IN THE NEWS
Moscow's big week of diplomacy continues today with U.S. Secretary of State John Kerry meeting with Russian President Vladimir Putin.
Prior to a meeting with German Foreign Minister Frank-Walter Steinmeier yesterday, Russian Foreign Minister Sergei Lavrov called on Europe to stop playing "geopolitical games" and unite with Moscow against terrorism.
Russia has detained a Turkish ship suspected of crashing into the construction site of the Kerch Strait bridge, linking annexed Crimea to Russia.
Ukrainian President Petro Poroshenko discussed the case of Nadia Savchenko in a telephone conversation with UN Secretary-General Ban Ki-moon. Poroshenko is scheduled to visit the United States next week.
The Russian military has confirmed that special forces took part in the military campaign in Syria.
"I will not hide from you that units of our special operations forces are also active on Syrian territory. They carry out additional reconnaissance of facilities for strikes of Russian aviation, are involved in guiding aircraft to targets in remote areas, and tackle other special tasks," General Aleksandr Dvornikov, commander of Russian forces in Syria, told the official government newspaper Rossiiskaya Gazeta.
A team investigating the downing of Flight MH17 is in Malaysia to find ways, in the wake of Russia's veto of a UN Security Council resolution, to set up an international tribunal to punish those responsible.
Swimming's world body, FINA, says it will investigate fresh allegations of doping by Russian athletes.
And there is some blowback against bombastic Russian lawmaker Vladimir Zhirinovsky's televised comments following this week's attacks in Brussels. Zhirinovsky said: "now there will be attacks across Europe -- and this benefits us. Let them die and die."
An editorial in Gazeta.ru takes Vladimir Zhirinovsky to task for his comments.
And liberal St. Petersburg legislator Boris Vishnevsky has called on prosecutors to investigate whether Zhirinovsky's comments constitute support for terrorism.
And Putin has apparently made a remarkable admission. The Kremlin leader told prosecutors yesterday that 60 percent of the crimes committed in Russia involved the state violating the rights of citizens.
WHAT I'M READING
How Strong Is Russia, Really?
For anybody who thinks Moscow is running circles around the West, veteran Kremlin-watcher Ariel Cohen has a well-argued piece on the Atlantic Council's website arguing that Russia is much weaker than it looks.
Indigenous Foreign Agents
"Foreign Agent" is apparently a very flexible term. Fred Weir has a story in The Christian Science Monitor about how an indigenous group in Russia's Far East got tagged with the label by Russian authorities.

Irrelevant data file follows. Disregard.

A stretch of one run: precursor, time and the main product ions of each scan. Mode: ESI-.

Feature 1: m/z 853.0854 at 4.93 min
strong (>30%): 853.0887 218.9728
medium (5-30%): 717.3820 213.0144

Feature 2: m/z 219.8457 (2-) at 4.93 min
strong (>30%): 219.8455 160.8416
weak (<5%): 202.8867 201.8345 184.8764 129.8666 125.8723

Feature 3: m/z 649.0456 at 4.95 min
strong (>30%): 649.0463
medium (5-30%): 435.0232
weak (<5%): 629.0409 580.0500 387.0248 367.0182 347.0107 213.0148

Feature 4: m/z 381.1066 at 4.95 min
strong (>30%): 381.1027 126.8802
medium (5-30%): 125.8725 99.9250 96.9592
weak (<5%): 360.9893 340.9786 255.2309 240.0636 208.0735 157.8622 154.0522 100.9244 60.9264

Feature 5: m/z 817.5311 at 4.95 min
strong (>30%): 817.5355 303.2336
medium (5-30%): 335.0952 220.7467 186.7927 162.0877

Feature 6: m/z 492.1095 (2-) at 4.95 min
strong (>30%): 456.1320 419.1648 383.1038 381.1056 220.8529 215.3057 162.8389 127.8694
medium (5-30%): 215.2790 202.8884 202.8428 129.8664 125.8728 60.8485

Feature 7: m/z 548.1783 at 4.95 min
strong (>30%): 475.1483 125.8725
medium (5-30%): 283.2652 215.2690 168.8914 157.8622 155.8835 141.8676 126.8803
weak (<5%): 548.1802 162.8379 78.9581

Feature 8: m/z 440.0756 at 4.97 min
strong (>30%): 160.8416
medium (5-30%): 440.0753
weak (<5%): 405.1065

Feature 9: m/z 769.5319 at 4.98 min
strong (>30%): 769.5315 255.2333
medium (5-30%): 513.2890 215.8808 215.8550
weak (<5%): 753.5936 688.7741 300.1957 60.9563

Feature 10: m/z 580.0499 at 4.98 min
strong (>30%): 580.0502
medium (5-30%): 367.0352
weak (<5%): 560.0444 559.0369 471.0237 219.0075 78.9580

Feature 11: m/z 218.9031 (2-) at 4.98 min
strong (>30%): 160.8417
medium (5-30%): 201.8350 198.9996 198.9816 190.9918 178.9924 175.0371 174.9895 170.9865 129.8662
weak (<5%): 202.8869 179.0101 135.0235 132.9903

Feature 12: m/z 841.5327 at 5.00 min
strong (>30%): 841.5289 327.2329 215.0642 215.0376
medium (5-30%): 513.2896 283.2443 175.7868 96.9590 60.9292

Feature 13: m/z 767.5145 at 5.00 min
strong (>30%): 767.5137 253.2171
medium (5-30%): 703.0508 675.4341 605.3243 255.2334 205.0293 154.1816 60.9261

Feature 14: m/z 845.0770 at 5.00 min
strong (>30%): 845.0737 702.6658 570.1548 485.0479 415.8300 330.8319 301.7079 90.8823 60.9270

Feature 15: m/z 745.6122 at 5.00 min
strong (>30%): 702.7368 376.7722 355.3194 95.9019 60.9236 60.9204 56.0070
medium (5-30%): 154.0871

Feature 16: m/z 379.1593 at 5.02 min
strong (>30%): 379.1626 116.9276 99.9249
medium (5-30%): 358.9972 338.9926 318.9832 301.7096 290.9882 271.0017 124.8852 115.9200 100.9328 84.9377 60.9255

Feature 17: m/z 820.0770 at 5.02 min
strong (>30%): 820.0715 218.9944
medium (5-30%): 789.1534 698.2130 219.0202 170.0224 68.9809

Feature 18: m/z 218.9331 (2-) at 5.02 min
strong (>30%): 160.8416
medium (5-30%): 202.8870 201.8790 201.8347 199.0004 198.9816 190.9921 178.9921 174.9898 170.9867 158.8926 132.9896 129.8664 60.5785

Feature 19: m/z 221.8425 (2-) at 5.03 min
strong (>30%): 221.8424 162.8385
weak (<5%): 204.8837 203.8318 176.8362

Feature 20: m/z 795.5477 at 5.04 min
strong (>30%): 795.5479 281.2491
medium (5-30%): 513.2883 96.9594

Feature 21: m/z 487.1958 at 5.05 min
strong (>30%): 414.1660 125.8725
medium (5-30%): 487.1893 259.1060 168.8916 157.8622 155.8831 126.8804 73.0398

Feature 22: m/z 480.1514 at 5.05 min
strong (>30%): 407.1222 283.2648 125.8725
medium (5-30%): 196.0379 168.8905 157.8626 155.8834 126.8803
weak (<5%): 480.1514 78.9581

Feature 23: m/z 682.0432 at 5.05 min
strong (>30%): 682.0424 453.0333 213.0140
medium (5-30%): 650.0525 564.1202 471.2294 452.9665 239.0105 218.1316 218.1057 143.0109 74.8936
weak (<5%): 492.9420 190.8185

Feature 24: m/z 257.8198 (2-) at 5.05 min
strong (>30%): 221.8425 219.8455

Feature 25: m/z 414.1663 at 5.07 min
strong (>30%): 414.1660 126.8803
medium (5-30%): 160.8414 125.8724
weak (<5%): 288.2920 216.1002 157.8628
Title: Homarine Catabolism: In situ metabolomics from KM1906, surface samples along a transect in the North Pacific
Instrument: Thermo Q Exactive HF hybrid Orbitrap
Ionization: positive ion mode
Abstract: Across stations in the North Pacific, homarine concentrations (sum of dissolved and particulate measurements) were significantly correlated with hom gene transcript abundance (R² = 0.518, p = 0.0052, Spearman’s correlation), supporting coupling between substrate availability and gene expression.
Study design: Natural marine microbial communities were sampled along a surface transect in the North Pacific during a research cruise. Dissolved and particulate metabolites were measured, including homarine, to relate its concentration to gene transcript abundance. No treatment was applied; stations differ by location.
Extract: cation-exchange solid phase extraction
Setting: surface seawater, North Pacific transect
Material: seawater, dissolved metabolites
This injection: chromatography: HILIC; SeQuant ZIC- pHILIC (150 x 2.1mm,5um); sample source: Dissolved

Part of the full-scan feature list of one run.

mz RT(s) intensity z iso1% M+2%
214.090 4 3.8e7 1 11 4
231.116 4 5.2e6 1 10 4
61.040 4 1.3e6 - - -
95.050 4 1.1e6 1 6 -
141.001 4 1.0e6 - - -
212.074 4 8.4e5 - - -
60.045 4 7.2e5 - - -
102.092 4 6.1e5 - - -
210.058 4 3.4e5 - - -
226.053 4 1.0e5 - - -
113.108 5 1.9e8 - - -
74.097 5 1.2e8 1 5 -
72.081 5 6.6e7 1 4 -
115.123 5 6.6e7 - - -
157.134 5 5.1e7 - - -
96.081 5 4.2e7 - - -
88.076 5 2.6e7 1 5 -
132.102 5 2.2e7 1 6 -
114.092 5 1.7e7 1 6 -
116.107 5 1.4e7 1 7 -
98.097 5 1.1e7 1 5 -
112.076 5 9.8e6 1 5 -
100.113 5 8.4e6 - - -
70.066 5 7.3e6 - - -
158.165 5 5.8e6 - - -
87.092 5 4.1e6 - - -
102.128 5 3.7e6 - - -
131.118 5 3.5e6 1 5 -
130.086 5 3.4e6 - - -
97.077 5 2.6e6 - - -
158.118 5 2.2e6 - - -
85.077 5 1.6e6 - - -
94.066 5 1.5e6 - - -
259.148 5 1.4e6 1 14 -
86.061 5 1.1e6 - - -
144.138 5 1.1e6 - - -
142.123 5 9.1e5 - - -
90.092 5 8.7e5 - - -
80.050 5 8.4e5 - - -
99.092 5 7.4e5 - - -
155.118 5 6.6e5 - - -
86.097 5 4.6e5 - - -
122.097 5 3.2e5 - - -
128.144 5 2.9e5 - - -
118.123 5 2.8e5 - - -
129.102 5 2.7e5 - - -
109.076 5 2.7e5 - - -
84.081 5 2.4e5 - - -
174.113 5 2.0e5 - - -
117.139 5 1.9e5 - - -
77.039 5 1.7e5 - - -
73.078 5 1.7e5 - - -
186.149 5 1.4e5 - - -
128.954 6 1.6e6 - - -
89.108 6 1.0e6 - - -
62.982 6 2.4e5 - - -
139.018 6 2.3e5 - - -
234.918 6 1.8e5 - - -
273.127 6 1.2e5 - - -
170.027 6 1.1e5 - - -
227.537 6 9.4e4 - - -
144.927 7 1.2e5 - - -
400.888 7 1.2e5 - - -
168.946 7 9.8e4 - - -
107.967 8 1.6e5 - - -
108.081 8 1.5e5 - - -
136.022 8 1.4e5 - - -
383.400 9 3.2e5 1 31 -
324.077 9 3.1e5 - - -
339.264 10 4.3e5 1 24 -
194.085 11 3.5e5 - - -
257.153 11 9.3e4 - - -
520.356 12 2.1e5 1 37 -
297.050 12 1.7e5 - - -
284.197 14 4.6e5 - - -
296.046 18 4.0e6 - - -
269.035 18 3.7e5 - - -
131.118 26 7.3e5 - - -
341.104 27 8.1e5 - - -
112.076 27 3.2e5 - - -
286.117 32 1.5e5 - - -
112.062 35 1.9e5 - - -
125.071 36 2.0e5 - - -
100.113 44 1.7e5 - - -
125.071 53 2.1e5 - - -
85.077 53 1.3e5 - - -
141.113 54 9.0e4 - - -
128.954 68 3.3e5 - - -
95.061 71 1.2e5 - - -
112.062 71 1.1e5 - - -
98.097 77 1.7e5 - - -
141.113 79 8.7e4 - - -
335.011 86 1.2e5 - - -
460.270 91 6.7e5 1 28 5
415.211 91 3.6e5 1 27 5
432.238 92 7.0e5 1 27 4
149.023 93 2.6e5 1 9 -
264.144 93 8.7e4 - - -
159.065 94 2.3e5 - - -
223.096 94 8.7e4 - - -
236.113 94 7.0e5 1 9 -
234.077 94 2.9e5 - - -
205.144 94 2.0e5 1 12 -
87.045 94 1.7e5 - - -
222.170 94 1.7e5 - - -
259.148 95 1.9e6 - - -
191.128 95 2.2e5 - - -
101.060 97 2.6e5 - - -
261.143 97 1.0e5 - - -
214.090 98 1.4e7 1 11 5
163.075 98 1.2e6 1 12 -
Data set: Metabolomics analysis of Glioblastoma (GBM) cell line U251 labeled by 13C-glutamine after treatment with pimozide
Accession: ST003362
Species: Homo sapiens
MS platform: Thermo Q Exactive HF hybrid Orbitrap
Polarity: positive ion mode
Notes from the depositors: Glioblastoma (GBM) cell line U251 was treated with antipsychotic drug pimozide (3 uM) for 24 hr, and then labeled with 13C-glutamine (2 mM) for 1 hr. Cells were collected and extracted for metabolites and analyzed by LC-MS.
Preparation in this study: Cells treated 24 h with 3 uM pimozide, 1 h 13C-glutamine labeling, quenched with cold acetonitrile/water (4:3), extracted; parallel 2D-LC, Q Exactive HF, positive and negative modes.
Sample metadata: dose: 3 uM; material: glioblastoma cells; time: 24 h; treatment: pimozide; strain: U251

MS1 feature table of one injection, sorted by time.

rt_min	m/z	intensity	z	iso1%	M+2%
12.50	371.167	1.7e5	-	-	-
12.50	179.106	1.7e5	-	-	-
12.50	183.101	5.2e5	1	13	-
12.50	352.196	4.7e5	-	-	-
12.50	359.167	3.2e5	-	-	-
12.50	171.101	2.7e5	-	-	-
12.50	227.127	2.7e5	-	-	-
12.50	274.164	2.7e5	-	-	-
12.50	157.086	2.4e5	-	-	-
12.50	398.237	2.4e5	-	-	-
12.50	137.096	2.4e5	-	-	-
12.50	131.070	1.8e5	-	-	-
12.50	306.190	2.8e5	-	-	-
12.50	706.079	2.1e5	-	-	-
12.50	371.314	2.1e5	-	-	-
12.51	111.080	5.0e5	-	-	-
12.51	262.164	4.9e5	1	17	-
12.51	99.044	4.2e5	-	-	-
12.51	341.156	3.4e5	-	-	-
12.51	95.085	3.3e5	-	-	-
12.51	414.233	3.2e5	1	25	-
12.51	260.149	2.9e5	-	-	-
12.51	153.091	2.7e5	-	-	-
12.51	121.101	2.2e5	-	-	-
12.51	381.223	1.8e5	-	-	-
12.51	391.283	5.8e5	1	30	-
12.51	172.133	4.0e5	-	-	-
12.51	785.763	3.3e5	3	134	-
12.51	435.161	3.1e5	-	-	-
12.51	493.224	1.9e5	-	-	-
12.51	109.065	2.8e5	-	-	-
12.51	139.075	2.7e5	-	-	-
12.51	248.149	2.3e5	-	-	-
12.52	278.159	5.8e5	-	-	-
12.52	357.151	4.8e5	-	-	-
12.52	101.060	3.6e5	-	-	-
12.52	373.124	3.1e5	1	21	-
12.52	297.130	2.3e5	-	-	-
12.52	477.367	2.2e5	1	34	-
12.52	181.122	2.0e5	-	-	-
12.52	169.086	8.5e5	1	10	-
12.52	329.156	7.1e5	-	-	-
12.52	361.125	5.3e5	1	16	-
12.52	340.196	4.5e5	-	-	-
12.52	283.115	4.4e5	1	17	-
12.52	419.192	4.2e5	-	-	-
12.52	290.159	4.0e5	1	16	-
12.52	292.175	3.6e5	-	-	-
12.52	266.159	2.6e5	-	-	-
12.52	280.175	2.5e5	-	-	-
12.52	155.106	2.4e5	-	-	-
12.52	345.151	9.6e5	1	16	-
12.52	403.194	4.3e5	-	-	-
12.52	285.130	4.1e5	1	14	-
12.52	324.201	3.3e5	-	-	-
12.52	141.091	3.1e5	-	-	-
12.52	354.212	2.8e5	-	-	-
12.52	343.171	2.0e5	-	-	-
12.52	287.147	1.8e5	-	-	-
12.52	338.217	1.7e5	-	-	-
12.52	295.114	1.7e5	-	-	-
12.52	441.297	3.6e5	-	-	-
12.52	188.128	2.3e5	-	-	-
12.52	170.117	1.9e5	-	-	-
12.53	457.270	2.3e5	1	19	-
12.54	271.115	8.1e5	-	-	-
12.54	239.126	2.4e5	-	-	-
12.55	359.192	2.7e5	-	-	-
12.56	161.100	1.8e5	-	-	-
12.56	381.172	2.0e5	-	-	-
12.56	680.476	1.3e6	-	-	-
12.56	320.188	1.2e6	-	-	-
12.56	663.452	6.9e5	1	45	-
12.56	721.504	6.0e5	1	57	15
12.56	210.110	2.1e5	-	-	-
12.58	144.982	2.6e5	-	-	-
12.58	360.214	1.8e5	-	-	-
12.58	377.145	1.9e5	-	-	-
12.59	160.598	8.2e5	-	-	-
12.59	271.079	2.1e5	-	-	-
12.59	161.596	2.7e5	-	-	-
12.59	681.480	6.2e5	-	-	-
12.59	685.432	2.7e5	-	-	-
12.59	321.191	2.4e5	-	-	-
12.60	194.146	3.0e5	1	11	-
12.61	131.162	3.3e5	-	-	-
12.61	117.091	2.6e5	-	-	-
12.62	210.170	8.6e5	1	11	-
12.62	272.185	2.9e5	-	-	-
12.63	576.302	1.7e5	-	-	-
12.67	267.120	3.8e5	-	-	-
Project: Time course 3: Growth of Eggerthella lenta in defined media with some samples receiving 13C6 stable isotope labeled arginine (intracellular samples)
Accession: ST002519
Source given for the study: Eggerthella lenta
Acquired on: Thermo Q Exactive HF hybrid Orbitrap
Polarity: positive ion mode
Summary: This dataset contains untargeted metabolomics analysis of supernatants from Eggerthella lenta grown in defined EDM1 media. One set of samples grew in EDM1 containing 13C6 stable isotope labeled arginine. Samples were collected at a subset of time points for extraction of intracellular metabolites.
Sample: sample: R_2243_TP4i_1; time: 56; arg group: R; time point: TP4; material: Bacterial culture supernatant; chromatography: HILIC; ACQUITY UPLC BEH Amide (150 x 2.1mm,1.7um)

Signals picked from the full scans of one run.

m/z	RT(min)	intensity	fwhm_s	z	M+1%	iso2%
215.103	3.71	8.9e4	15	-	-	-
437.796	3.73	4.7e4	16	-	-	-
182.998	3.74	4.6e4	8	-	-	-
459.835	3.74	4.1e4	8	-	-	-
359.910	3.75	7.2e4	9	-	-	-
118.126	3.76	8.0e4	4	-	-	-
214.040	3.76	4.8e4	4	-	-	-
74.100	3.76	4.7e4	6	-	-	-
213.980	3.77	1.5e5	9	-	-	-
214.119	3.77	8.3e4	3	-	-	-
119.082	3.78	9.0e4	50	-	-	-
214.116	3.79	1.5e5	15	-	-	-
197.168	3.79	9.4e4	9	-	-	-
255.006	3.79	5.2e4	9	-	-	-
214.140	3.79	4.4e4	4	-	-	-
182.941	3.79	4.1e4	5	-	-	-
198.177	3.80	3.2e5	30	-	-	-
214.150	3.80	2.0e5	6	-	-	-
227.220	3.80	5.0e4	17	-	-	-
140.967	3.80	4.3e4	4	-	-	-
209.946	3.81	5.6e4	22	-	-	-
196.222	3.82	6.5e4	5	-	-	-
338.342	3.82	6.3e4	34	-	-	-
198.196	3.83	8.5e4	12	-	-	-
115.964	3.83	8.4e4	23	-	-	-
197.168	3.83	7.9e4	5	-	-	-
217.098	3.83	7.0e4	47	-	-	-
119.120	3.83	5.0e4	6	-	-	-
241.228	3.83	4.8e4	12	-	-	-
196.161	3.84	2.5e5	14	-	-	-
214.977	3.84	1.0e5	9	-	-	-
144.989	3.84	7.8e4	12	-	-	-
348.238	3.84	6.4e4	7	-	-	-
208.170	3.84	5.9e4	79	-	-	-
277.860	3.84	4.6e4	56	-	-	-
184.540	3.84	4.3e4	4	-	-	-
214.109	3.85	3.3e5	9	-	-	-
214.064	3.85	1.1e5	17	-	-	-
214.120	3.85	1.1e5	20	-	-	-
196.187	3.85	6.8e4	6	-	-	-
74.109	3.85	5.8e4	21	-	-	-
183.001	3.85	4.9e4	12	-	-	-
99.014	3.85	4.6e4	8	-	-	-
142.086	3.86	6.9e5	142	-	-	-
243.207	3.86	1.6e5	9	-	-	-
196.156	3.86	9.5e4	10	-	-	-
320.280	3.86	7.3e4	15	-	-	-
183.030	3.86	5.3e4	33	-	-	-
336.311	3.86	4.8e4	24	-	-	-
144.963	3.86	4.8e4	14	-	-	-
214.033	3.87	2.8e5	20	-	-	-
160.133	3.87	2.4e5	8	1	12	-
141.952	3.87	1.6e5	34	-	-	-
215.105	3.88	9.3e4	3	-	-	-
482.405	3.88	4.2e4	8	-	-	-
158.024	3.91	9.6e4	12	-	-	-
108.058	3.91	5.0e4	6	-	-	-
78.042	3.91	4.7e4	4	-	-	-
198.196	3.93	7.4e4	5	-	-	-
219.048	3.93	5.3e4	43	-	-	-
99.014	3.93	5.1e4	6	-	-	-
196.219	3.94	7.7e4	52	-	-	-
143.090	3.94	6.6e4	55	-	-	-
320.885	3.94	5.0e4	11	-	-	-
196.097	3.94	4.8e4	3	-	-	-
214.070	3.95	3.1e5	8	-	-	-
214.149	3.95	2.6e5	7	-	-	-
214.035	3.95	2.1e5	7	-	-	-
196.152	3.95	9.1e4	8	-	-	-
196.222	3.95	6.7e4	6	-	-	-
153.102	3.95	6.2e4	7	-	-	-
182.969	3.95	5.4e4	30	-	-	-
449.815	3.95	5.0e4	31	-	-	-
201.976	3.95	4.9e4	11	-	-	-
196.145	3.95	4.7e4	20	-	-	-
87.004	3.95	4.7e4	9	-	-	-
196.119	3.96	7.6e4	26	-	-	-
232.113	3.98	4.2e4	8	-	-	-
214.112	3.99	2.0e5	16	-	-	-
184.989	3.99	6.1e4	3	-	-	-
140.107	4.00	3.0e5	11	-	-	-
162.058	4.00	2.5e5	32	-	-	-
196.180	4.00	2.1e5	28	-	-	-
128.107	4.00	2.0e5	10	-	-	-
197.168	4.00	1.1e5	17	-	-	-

Still More On Russia's Game In Syria
In an essay in Newsweek, Maxim Trudolyubov, a senior fellow at the Kennan Institute and editor at large of the Russian daily Vedomosti, looks at why Putin pulled out of Syria when he did.
And in The National Interest, Ilan Berman opines on why Russia is claiming victory.
Estonians For Savchenko
The Estonian parliament this week became the first national legislature to adopt a resolution in support of Ukrainian military pilot Nadia Savchenko. In a piece on the Up North website, Estonian lawmaker Eerik-Niiles Kross convincingly deconstructs the Russian case against her.
History and Independence In Ukraine
Pulitzer Prize winning author Anne Applebaum has a thought-provoking essay in The New York Review of Books that looks at Ukraine's struggle for independence and how it is bound up in struggles over language and historical narratives.
Probing The Litvinenko Case
In his essay, "A Murder In Mayfair" in the London Review of Books, Peter Pomerantsev dives into Luke Harding's book on the assassination of Aleksandr Litvinenko, "A Very Expensive Poison."
The Politics Of Passports
Russia is pursuing the same passportization policies in the Donbas that is used in Moldova's separatist Transdniester region and in Georgia's breakaway Abkhazia and South Ossetia territories.
Agnia Grigas, author of Beyond Crimea: The New Russian Empire and The Politics of Energy and Memory between the Baltic States and Russia, looks at how in a piece for The Atlantic Council.
On The Dark Side
And finally, a look at why Putin is so fond of late-night meetings.
NOTE: The Morning Vertical -- and all Power Vertical products -- will take a brief break for the Easter holidays. This means that we will not appear on Friday March 25 and Monday March 28. The regular Power Vertical schedule will resume on Tuesday March 29. Have a nice holiday weekend everybody!